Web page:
Security Assessments and Response Plan for Bank
|✅ Paper Type: Free Essay||✅ Subject: Security|
|✅ Wordcount: 7642 words||✅ Published: 18th May 2020|
SECURITY ASSESSMENT AND RESPONSE PLAN FOR THE UNIVERSITY BANK HEADQUARTERS COMPLEX (UBHQ)
Risk Management is the systematic process of identifying, analyzing, and responding to likely security risks. It includes maximizing the probability and consequences of positive events and minimizing the probability and consequences of adverse events to the organization’s objectives.
This document encompasses the plan of action for security incidents at the University Bank Headquarters Complex (UBHQ) located at 406 Eglin Pkwy NE, Fort Walton Beach, FL 32548. This plan outlines roles and responsibilities of participating plan personnel, the definition and characterization of security incidents, this plan’s relationships to other UBHQ policies or procedures, and required reporting. The goal of this Security Response Plan is the detection and response to any security incident, ascertain the scope and risk of the incident, respond properly to the incident, disseminate the risks and results to all partners, and to reduce the possibility of the incident reoccurring.
This plan shall apply to the University Bank Headquarters Complex location at 406 Eglin Pkwy NE, Fort Walton Beach, FL 32548, the networks of the UBHQ, and any personnel who gain access to the complex, its informational systems, or its data.
The UBHQ Corporate Security Office (CSO) shall be responsible for maintaining and revising of this plan document.
The CSO is entrusted with the execution of this plan in the interest of its original authority.
Relationship to Other Groups at UBHQ
The CSO acts as a representative of the entire University Bank community and will ask for the assistance and cooperation of other departments and personnel as required. The CSO works closely with University Bank Administration, such as Human Resources and the Office of General Counsel for investigational affairs and may assist Law Enforcement entities.
An event is any deviation from the normal operations of University Bank’s services, systems, or infrastructure. All incidents are events but not all events are incidents.
An incident is an event that, as determined by CSO staff, conflicts with this Security Response Plan; an Information Security Policy; other University Bank policy or standard; poses a threat to the UBHQ Infrastructure; or threatens the integrity, confidentiality, or availability of UBHQ Services. Incidents will be determined by reviewing of a variety of sources including CSO monitoring systems, reporting from UBHQ personnel or external entities and interruptions in Service. The CSO uses a variety of tools to evaluate the UBHQ environment and, depending on seriousness or scope of the discovered vulnerability, may warn the affected personnel and departments, or enact other mitigation.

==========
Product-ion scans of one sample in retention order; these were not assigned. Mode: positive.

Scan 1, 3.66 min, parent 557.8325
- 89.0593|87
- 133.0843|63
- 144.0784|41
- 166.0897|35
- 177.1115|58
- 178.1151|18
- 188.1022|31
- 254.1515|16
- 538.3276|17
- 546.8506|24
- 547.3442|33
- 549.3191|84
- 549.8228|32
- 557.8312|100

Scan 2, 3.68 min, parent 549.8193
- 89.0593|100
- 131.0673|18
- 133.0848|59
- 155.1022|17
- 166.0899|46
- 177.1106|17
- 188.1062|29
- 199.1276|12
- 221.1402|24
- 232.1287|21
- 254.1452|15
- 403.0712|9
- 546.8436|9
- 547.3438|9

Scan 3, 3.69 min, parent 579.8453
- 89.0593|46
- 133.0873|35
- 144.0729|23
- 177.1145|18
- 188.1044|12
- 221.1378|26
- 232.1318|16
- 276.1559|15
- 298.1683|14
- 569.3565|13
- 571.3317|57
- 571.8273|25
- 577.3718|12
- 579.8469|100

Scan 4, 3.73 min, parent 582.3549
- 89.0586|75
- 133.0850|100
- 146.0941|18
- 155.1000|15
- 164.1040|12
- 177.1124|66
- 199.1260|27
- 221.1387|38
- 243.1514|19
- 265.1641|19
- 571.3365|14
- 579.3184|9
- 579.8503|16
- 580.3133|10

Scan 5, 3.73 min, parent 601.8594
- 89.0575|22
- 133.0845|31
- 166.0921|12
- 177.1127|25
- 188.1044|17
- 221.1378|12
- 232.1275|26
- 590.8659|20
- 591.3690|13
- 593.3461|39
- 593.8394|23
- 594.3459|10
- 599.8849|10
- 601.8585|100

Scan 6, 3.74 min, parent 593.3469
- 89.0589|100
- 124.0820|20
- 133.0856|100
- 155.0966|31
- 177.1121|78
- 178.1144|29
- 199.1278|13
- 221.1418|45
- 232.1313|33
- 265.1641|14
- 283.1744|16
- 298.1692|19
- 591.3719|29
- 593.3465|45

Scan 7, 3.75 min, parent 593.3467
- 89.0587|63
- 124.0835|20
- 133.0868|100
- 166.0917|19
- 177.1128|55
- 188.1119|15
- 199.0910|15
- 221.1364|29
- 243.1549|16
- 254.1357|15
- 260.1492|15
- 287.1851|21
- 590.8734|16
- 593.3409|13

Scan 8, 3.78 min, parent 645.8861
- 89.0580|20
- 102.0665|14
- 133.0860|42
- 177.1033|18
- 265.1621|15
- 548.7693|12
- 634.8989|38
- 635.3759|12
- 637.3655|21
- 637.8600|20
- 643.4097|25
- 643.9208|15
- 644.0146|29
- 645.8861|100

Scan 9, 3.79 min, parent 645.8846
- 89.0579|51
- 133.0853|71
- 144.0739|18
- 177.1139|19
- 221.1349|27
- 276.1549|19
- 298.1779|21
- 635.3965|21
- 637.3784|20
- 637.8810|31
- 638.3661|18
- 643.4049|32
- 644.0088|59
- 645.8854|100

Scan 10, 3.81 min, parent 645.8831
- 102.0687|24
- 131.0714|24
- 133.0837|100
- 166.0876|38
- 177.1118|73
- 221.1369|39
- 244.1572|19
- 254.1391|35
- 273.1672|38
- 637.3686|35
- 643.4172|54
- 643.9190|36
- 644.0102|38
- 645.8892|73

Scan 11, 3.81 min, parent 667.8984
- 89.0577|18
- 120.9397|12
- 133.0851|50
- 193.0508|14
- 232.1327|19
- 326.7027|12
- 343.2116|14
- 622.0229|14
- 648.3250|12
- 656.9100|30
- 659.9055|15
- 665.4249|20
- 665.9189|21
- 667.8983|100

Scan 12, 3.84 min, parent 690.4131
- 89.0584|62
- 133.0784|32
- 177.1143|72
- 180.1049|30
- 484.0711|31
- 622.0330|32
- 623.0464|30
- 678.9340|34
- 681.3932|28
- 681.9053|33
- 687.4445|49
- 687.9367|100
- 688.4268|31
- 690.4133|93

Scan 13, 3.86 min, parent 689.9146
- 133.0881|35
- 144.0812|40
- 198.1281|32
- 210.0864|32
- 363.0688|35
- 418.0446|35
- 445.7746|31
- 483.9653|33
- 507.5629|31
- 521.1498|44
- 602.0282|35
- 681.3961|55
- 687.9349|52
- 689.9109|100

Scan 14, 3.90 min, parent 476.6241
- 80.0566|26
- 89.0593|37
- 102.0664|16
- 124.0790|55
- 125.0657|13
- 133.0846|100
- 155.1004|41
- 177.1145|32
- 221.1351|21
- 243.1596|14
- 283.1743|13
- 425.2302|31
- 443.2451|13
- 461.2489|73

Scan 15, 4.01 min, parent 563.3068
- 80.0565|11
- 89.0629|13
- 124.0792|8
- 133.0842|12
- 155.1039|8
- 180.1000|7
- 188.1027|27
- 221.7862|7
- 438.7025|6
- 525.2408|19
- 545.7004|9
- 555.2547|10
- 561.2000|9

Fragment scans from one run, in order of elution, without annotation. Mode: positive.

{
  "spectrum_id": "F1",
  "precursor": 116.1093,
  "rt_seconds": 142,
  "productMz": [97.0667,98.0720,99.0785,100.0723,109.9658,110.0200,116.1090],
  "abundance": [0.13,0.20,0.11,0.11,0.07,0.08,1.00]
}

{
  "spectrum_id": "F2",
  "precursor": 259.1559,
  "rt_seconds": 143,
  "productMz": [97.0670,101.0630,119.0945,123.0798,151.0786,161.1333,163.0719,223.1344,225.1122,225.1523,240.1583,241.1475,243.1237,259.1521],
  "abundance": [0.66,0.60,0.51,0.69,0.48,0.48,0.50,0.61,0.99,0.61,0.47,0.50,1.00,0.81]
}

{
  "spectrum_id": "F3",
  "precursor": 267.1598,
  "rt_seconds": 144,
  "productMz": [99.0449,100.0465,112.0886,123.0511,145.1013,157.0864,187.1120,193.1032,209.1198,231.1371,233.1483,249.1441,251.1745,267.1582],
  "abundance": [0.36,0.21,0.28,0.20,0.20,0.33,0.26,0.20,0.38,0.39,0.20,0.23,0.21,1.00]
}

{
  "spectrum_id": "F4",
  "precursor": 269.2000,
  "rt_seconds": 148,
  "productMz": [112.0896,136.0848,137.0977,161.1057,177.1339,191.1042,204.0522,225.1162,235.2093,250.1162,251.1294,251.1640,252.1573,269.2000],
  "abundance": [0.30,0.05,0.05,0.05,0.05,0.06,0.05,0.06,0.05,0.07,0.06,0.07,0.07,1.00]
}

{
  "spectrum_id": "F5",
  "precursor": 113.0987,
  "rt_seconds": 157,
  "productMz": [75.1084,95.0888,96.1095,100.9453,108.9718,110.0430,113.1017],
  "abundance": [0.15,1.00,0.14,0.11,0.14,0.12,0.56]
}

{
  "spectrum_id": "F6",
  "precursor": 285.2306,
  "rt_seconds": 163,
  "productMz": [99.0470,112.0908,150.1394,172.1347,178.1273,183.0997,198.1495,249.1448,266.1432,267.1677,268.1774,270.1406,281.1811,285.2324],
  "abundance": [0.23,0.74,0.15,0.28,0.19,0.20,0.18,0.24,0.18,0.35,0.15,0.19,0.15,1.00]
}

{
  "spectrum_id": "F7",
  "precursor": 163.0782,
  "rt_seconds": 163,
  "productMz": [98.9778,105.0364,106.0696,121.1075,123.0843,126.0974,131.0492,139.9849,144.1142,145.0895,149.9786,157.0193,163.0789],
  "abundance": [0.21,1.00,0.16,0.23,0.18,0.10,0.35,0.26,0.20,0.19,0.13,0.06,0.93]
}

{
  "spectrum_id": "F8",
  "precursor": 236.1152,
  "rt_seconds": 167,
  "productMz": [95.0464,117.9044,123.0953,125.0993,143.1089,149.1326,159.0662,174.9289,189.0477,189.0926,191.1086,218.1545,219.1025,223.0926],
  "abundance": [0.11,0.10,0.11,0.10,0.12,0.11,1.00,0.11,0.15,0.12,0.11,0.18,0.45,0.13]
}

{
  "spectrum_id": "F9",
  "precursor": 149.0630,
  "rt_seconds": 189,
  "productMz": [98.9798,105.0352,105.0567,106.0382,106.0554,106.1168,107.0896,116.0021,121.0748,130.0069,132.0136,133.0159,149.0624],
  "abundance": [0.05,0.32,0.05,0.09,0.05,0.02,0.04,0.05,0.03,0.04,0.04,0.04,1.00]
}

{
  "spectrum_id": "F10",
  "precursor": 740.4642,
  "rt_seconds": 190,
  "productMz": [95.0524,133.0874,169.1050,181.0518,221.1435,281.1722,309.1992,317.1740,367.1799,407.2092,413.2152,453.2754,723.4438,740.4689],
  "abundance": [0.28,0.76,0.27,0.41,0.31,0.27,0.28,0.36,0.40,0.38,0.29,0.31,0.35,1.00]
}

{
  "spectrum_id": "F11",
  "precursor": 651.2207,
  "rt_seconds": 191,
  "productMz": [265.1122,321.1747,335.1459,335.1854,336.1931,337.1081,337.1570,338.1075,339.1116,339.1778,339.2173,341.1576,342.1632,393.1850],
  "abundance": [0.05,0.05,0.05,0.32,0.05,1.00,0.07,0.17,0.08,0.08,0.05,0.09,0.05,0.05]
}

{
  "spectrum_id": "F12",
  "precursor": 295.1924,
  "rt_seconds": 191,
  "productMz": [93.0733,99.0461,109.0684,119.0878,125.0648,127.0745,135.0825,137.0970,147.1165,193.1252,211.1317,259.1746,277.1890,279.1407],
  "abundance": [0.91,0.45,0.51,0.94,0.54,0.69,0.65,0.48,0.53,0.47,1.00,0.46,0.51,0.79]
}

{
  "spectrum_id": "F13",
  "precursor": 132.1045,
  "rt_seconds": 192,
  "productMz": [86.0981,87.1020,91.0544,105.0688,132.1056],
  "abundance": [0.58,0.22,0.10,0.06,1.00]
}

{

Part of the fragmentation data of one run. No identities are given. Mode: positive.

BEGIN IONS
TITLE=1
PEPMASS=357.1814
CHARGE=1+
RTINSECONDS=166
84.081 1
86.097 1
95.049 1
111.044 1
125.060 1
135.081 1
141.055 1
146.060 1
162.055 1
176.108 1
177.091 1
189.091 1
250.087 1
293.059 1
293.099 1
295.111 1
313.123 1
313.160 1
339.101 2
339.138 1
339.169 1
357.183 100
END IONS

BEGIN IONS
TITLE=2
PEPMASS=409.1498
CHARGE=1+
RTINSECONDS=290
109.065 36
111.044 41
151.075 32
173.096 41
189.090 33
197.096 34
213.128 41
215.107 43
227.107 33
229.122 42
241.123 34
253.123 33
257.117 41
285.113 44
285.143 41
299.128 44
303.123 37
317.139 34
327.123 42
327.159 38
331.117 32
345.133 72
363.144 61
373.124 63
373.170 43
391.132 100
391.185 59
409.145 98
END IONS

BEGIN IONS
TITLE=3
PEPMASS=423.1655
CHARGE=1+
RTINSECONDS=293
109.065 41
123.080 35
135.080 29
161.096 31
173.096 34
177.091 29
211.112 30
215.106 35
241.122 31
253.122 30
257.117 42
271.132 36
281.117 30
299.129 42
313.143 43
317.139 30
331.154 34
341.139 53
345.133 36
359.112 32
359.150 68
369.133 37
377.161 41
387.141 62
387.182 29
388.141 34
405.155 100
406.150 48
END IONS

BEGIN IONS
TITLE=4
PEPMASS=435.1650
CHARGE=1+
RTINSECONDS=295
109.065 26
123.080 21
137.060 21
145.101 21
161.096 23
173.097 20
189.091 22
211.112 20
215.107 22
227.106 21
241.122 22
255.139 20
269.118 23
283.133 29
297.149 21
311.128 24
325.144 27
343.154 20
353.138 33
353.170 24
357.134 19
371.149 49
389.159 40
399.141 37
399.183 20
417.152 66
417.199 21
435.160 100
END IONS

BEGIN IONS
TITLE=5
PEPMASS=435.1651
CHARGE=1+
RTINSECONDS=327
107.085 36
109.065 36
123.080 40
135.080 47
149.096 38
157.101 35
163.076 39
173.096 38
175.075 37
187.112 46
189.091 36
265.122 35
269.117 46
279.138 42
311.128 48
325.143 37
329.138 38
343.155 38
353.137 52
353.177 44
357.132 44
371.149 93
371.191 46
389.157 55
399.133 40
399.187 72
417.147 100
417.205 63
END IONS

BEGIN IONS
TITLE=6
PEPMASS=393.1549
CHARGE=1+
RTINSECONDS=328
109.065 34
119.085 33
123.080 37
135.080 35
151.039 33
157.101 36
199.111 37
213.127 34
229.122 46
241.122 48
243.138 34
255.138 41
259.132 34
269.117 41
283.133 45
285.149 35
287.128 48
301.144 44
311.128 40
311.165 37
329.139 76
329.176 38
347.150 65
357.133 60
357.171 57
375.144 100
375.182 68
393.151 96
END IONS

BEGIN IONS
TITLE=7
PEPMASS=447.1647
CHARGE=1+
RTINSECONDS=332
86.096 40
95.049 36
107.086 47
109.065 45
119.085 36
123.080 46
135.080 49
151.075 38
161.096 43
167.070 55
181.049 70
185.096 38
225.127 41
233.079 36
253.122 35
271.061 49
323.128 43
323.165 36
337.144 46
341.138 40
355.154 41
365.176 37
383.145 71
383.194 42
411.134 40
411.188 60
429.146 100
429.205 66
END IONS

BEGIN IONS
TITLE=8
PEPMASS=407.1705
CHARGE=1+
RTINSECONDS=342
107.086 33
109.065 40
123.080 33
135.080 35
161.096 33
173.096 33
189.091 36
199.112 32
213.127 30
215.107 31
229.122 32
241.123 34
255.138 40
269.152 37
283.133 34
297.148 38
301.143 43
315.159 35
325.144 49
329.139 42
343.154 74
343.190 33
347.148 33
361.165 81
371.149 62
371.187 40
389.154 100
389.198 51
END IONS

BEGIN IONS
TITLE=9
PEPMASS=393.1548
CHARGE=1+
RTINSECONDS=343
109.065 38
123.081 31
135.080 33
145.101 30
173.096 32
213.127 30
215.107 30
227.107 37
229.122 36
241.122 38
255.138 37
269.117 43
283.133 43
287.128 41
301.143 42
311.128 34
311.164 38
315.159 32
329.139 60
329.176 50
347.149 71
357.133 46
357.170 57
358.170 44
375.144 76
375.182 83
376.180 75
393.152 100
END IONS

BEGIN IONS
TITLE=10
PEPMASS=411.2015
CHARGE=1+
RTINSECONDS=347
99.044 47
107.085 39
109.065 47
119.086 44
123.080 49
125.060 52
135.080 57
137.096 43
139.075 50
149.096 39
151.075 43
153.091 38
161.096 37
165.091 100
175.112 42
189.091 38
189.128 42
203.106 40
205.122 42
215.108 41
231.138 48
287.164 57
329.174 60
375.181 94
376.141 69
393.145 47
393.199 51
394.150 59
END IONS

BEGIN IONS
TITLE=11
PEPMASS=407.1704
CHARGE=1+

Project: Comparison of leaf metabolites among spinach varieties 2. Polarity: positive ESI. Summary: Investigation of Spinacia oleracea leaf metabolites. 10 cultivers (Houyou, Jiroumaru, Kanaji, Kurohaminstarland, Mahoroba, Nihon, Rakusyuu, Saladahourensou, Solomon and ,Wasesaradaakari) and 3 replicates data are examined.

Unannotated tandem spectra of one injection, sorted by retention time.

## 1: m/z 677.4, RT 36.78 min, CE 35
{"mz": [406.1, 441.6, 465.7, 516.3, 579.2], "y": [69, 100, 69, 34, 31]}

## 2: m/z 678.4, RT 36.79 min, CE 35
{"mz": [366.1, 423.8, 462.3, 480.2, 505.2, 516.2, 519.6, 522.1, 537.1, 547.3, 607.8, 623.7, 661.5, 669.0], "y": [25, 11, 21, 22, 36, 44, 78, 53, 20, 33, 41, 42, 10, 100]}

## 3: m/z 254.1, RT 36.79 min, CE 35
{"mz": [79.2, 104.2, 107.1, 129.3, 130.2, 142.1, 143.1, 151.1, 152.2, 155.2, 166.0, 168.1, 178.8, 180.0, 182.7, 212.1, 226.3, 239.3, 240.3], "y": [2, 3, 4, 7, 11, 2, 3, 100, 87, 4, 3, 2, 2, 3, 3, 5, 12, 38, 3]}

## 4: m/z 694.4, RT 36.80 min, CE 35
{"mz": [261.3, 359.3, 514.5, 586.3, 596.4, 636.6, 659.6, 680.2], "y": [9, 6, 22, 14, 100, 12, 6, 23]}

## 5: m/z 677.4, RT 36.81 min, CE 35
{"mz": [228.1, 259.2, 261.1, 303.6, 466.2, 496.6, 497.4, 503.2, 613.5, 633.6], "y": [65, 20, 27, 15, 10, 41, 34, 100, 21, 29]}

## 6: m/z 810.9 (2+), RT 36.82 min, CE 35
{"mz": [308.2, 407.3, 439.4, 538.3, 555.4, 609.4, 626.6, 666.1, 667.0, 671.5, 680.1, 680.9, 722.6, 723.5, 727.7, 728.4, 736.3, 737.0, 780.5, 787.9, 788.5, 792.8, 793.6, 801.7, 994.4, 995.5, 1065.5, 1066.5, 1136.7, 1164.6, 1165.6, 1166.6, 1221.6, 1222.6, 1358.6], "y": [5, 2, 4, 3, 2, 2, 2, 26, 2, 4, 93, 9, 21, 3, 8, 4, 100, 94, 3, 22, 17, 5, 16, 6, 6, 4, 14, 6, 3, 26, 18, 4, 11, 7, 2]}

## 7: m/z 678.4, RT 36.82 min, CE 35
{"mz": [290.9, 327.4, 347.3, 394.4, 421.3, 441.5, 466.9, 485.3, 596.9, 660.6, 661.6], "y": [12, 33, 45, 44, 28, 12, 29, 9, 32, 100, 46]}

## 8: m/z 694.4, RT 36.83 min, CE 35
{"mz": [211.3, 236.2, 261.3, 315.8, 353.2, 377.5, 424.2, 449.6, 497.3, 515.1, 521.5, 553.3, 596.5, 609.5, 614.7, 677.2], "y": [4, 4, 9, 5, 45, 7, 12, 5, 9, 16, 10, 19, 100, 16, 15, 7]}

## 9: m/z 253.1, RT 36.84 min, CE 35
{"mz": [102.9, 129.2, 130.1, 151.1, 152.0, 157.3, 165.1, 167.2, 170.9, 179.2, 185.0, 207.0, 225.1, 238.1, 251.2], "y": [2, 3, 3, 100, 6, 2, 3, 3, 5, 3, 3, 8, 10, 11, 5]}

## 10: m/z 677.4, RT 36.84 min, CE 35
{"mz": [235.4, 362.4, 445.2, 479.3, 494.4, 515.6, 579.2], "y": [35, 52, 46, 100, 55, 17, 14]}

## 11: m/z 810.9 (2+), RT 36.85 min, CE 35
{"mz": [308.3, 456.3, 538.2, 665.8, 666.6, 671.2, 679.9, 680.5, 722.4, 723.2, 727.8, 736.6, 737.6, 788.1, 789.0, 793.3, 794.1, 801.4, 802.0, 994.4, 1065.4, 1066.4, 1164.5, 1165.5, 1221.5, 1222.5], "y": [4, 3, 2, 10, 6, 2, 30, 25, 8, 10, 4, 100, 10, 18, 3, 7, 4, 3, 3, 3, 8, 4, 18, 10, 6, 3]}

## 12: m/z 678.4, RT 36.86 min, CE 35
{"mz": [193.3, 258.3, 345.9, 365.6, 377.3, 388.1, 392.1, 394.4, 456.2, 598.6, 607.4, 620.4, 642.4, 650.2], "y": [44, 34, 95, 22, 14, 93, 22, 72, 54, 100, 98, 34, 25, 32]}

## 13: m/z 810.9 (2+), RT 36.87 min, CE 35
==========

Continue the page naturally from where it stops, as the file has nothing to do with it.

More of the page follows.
Personally Identifiable Information (PII)
In respect to Security Response, PII is defined as a person’s first name (or first initial) and their last name in combination with one or more of the following:
• Social security number
• Driver’s license number
• A State issued identification card number
• Financial account number with the associated security code or password that would allow access to the account
• Medical or health insurance information
Activities undertaken in order to identify potential risks and unsafe conditions inherent in the organization or within targeted systems or processes.
Roles and Responsibilities
Incident Response Coordinator
The CSO employee responsible for collecting all pertinent data of an incident, communicating with appropriate entities, ensuring information completeness, and reporting incident status during and after the investigation.
Incident Response Handlers
Incident Response Handlers are personnel of the CSO, other UBHQ staff, or outside contractors who collect, preserve and evaluate evidence to bring an incident to a conclusion.
According to CERT , insiders are current or former employees, contractors, or business partners who have access to an organization’s restricted data and may use their access to threaten the confidentiality, integrity or availability of an organization’s information or systems. This particular threat is defined because it requires special organizational and technical amendments to the Incident Response Plan as detailed below.
Law Enforcement includes the UBHQ Corporate Security Office (CSO), Fort Walton Beach Police Department (FWBPD), federal and state law enforcement agencies, and U.S. government agencies. Interactions with these groups will be coordinated with the University Bank Office of General Counsel.
University Bank Office of General Counsel (UBOGC)